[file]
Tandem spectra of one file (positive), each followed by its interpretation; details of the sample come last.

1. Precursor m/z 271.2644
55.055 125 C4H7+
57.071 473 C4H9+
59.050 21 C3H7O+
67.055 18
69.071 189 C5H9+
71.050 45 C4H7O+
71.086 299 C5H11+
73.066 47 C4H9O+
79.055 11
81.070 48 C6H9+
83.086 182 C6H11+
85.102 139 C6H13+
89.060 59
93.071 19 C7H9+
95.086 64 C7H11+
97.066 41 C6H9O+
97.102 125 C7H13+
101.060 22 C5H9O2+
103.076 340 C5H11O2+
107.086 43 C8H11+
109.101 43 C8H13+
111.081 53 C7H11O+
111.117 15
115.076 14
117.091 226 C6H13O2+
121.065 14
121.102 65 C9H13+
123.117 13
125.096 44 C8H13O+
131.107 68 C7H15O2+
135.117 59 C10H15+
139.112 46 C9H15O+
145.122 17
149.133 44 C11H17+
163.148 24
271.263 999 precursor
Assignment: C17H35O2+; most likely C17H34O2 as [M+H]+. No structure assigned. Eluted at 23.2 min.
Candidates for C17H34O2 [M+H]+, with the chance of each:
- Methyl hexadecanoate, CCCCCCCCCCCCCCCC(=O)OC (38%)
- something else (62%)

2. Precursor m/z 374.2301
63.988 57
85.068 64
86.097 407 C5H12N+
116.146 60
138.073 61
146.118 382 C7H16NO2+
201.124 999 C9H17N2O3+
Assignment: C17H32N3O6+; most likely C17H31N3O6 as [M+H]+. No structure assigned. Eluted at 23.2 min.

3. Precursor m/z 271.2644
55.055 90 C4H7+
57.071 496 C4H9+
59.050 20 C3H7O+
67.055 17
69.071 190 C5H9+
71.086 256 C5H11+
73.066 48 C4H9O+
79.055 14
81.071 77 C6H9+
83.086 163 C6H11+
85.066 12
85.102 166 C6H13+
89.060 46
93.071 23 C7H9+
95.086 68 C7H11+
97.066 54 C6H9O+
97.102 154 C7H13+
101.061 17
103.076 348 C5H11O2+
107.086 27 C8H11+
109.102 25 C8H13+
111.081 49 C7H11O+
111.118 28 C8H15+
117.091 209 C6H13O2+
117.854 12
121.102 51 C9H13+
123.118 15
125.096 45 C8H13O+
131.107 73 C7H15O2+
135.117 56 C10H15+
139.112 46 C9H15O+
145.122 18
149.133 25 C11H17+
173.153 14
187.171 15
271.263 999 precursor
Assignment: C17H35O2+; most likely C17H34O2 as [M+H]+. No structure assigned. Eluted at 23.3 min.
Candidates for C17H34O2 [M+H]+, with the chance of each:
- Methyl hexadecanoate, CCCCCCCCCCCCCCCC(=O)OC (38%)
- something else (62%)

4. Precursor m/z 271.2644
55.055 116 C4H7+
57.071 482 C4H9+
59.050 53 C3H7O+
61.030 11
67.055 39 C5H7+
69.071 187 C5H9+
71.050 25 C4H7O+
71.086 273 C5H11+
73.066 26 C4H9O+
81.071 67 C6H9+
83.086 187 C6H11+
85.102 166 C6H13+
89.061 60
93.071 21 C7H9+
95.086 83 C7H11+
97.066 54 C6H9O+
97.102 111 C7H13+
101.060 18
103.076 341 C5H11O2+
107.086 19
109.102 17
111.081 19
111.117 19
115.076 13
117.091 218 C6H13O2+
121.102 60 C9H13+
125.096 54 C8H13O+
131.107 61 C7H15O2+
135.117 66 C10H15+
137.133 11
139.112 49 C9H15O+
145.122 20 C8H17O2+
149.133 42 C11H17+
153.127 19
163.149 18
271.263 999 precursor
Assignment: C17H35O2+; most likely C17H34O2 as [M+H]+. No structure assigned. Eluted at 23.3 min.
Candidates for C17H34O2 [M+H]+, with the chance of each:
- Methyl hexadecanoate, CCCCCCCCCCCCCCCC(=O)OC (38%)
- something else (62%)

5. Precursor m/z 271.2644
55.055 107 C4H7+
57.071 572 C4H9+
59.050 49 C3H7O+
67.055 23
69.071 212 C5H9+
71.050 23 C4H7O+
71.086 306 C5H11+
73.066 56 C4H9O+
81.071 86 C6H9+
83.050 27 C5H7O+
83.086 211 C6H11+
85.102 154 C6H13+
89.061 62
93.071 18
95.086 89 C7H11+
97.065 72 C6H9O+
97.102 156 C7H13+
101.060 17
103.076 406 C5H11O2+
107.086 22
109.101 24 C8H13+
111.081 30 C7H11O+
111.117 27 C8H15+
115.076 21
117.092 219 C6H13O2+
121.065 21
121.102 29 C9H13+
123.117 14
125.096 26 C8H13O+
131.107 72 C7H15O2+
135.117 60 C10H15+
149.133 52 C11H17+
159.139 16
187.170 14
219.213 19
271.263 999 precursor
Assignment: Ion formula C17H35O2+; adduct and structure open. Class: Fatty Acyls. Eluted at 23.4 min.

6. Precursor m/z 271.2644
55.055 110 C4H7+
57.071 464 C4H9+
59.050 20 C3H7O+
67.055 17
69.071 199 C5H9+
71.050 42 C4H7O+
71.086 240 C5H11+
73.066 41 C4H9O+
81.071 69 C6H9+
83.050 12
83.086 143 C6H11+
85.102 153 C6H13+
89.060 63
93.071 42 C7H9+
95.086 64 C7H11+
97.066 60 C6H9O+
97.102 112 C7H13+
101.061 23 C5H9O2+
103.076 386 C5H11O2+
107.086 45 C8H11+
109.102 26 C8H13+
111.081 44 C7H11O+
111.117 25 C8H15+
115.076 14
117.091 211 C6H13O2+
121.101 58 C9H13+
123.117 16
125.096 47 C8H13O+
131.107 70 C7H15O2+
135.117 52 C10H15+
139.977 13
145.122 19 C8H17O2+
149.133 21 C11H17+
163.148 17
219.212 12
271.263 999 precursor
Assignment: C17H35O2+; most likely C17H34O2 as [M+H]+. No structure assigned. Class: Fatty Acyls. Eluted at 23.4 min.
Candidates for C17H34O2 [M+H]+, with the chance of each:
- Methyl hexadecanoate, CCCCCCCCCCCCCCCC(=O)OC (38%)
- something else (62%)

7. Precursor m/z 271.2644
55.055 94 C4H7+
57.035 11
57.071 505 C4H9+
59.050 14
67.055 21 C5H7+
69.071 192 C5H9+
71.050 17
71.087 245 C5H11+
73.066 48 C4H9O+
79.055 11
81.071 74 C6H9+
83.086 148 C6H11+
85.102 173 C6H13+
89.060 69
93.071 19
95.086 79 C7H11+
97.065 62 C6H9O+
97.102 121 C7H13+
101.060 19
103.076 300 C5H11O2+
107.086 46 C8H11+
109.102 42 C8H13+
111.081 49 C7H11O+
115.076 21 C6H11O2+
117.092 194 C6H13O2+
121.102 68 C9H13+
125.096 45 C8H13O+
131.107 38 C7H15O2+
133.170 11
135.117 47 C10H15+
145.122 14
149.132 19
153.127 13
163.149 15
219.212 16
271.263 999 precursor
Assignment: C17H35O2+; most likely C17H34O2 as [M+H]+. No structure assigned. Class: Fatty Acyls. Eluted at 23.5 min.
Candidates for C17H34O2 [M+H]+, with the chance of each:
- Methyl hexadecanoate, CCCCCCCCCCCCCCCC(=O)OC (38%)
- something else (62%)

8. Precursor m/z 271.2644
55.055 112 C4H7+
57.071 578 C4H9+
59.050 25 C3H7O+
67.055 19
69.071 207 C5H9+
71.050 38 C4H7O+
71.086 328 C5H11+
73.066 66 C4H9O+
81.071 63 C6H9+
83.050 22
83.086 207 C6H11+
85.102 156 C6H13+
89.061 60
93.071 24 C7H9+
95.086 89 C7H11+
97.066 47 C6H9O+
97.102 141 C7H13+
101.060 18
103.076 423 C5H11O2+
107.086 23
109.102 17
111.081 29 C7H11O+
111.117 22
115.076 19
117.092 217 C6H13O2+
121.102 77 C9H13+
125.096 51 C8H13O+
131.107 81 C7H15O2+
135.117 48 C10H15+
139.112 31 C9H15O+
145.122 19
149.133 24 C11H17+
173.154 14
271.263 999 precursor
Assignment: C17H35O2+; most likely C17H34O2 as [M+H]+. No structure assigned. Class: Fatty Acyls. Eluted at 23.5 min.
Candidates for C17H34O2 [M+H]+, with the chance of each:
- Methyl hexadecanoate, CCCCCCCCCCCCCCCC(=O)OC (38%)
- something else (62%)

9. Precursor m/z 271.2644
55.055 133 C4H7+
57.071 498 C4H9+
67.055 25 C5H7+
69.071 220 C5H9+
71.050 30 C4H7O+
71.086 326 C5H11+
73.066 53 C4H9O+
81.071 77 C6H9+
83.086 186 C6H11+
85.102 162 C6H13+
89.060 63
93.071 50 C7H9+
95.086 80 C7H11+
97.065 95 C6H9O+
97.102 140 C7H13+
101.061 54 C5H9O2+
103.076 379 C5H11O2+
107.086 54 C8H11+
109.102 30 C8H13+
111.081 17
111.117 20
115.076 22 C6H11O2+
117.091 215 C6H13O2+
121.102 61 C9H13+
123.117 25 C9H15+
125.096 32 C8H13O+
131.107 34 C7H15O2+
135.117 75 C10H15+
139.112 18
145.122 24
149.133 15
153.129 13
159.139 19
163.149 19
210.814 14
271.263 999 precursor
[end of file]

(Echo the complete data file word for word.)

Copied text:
Tandem spectra of one file (positive), each followed by its interpretation; details of the sample come last.

1. Precursor m/z 271.2644
55.055 125 C4H7+
57.071 473 C4H9+
59.050 21 C3H7O+
67.055 18
69.071 189 C5H9+
71.050 45 C4H7O+
71.086 299 C5H11+
73.066 47 C4H9O+
79.055 11
81.070 48 C6H9+
83.086 182 C6H11+
85.102 139 C6H13+
89.060 59
93.071 19 C7H9+
95.086 64 C7H11+
97.066 41 C6H9O+
97.102 125 C7H13+
101.060 22 C5H9O2+
103.076 340 C5H11O2+
107.086 43 C8H11+
109.101 43 C8H13+
111.081 53 C7H11O+
111.117 15
115.076 14
117.091 226 C6H13O2+
121.065 14
121.102 65 C9H13+
123.117 13
125.096 44 C8H13O+
131.107 68 C7H15O2+
135.117 59 C10H15+
139.112 46 C9H15O+
145.122 17
149.133 44 C11H17+
163.148 24
271.263 999 precursor
Assignment: C17H35O2+; most likely C17H34O2 as [M+H]+. No structure assigned. Eluted at 23.2 min.
Candidates for C17H34O2 [M+H]+, with the chance of each:
- Methyl hexadecanoate, CCCCCCCCCCCCCCCC(=O)OC (38%)
- something else (62%)

2. Precursor m/z 374.2301
63.988 57
85.068 64
86.097 407 C5H12N+
116.146 60
138.073 61
146.118 382 C7H16NO2+
201.124 999 C9H17N2O3+
Assignment: C17H32N3O6+; most likely C17H31N3O6 as [M+H]+. No structure assigned. Eluted at 23.2 min.

3. Precursor m/z 271.2644
55.055 90 C4H7+
57.071 496 C4H9+
59.050 20 C3H7O+
67.055 17
69.071 190 C5H9+
71.086 256 C5H11+
73.066 48 C4H9O+
79.055 14
81.071 77 C6H9+
83.086 163 C6H11+
85.066 12
85.102 166 C6H13+
89.060 46
93.071 23 C7H9+
95.086 68 C7H11+
97.066 54 C6H9O+
97.102 154 C7H13+
101.061 17
103.076 348 C5H11O2+
107.086 27 C8H11+
109.102 25 C8H13+
111.081 49 C7H11O+
111.118 28 C8H15+
117.091 209 C6H13O2+
117.854 12
121.102 51 C9H13+
123.118 15
125.096 45 C8H13O+
131.107 73 C7H15O2+
135.117 56 C10H15+
139.112 46 C9H15O+
145.122 18
149.133 25 C11H17+
173.153 14
187.171 15
271.263 999 precursor
Assignment: C17H35O2+; most likely C17H34O2 as [M+H]+. No structure assigned. Eluted at 23.3 min.
Candidates for C17H34O2 [M+H]+, with the chance of each:
- Methyl hexadecanoate, CCCCCCCCCCCCCCCC(=O)OC (38%)
- something else (62%)

4. Precursor m/z 271.2644
55.055 116 C4H7+
57.071 482 C4H9+
59.050 53 C3H7O+
61.030 11
67.055 39 C5H7+
69.071 187 C5H9+
71.050 25 C4H7O+
71.086 273 C5H11+
73.066 26 C4H9O+
81.071 67 C6H9+
83.086 187 C6H11+
85.102 166 C6H13+
89.061 60
93.071 21 C7H9+
95.086 83 C7H11+
97.066 54 C6H9O+
97.102 111 C7H13+
101.060 18
103.076 341 C5H11O2+
107.086 19
109.102 17
111.081 19
111.117 19
115.076 13
117.091 218 C6H13O2+
121.102 60 C9H13+
125.096 54 C8H13O+
131.107 61 C7H15O2+
135.117 66 C10H15+
137.133 11
139.112 49 C9H15O+
145.122 20 C8H17O2+
149.133 42 C11H17+
153.127 19
163.149 18
271.263 999 precursor
Assignment: C17H35O2+; most likely C17H34O2 as [M+H]+. No structure assigned. Eluted at 23.3 min.
Candidates for C17H34O2 [M+H]+, with the chance of each:
- Methyl hexadecanoate, CCCCCCCCCCCCCCCC(=O)OC (38%)
- something else (62%)

5. Precursor m/z 271.2644
55.055 107 C4H7+
57.071 572 C4H9+
59.050 49 C3H7O+
67.055 23
69.071 212 C5H9+
71.050 23 C4H7O+
71.086 306 C5H11+
73.066 56 C4H9O+
81.071 86 C6H9+
83.050 27 C5H7O+
83.086 211 C6H11+
85.102 154 C6H13+
89.061 62
93.071 18
95.086 89 C7H11+
97.065 72 C6H9O+
97.102 156 C7H13+
101.060 17
103.076 406 C5H11O2+
107.086 22
109.101 24 C8H13+
111.081 30 C7H11O+
111.117 27 C8H15+
115.076 21
117.092 219 C6H13O2+
121.065 21
121.102 29 C9H13+
123.117 14
125.096 26 C8H13O+
131.107 72 C7H15O2+
135.117 60 C10H15+
149.133 52 C11H17+
159.139 16
187.170 14
219.213 19
271.263 999 precursor
Assignment: Ion formula C17H35O2+; adduct and structure open. Class: Fatty Acyls. Eluted at 23.4 min.

6. Precursor m/z 271.2644
55.055 110 C4H7+
57.071 464 C4H9+
59.050 20 C3H7O+
67.055 17
69.071 199 C5H9+
71.050 42 C4H7O+
71.086 240 C5H11+
73.066 41 C4H9O+
81.071 69 C6H9+
83.050 12
83.086 143 C6H11+
85.102 153 C6H13+
89.060 63
93.071 42 C7H9+
95.086 64 C7H11+
97.066 60 C6H9O+
97.102 112 C7H13+
101.061 23 C5H9O2+
103.076 386 C5H11O2+
107.086 45 C8H11+
109.102 26 C8H13+
111.081 44 C7H11O+
111.117 25 C8H15+
115.076 14
117.091 211 C6H13O2+
121.101 58 C9H13+
123.117 16
125.096 47 C8H13O+
131.107 70 C7H15O2+
135.117 52 C10H15+
139.977 13
145.122 19 C8H17O2+
149.133 21 C11H17+
163.148 17
219.212 12
271.263 999 precursor
Assignment: C17H35O2+; most likely C17H34O2 as [M+H]+. No structure assigned. Class: Fatty Acyls. Eluted at 23.4 min.
Candidates for C17H34O2 [M+H]+, with the chance of each:
- Methyl hexadecanoate, CCCCCCCCCCCCCCCC(=O)OC (38%)
- something else (62%)

7. Precursor m/z 271.2644
55.055 94 C4H7+
57.035 11
57.071 505 C4H9+
59.050 14
67.055 21 C5H7+
69.071 192 C5H9+
71.050 17
71.087 245 C5H11+
73.066 48 C4H9O+
79.055 11
81.071 74 C6H9+
83.086 148 C6H11+
85.102 173 C6H13+
89.060 69
93.071 19
95.086 79 C7H11+
97.065 62 C6H9O+
97.102 121 C7H13+
101.060 19
103.076 300 C5H11O2+
107.086 46 C8H11+
109.102 42 C8H13+
111.081 49 C7H11O+
115.076 21 C6H11O2+
117.092 194 C6H13O2+
121.102 68 C9H13+
125.096 45 C8H13O+
131.107 38 C7H15O2+
133.170 11
135.117 47 C10H15+
145.122 14
149.132 19
153.127 13
163.149 15
219.212 16
271.263 999 precursor
Assignment: C17H35O2+; most likely C17H34O2 as [M+H]+. No structure assigned. Class: Fatty Acyls. Eluted at 23.5 min.
Candidates for C17H34O2 [M+H]+, with the chance of each:
- Methyl hexadecanoate, CCCCCCCCCCCCCCCC(=O)OC (38%)
- something else (62%)

8. Precursor m/z 271.2644
55.055 112 C4H7+
57.071 578 C4H9+
59.050 25 C3H7O+
67.055 19
69.071 207 C5H9+
71.050 38 C4H7O+
71.086 328 C5H11+
73.066 66 C4H9O+
81.071 63 C6H9+
83.050 22
83.086 207 C6H11+
85.102 156 C6H13+
89.061 60
93.071 24 C7H9+
95.086 89 C7H11+
97.066 47 C6H9O+
97.102 141 C7H13+
101.060 18
103.076 423 C5H11O2+
107.086 23
109.102 17
111.081 29 C7H11O+
111.117 22
115.076 19
117.092 217 C6H13O2+
121.102 77 C9H13+
125.096 51 C8H13O+
131.107 81 C7H15O2+
135.117 48 C10H15+
139.112 31 C9H15O+
145.122 19
149.133 24 C11H17+
173.154 14
271.263 999 precursor
Assignment: C17H35O2+; most likely C17H34O2 as [M+H]+. No structure assigned. Class: Fatty Acyls. Eluted at 23.5 min.
Candidates for C17H34O2 [M+H]+, with the chance of each:
- Methyl hexadecanoate, CCCCCCCCCCCCCCCC(=O)OC (38%)
- something else (62%)

9. Precursor m/z 271.2644
55.055 133 C4H7+
57.071 498 C4H9+
67.055 25 C5H7+
69.071 220 C5H9+
71.050 30 C4H7O+
71.086 326 C5H11+
73.066 53 C4H9O+
81.071 77 C6H9+
83.086 186 C6H11+
85.102 162 C6H13+
89.060 63
93.071 50 C7H9+
95.086 80 C7H11+
97.065 95 C6H9O+
97.102 140 C7H13+
101.061 54 C5H9O2+
103.076 379 C5H11O2+
107.086 54 C8H11+
109.102 30 C8H13+
111.081 17
111.117 20
115.076 22 C6H11O2+
117.091 215 C6H13O2+
121.102 61 C9H13+
123.117 25 C9H15+
125.096 32 C8H13O+
131.107 34 C7H15O2+
135.117 75 C10H15+
139.112 18
145.122 24
149.133 15
153.129 13
159.139 19
163.149 19
210.814 14
271.263 999 precursor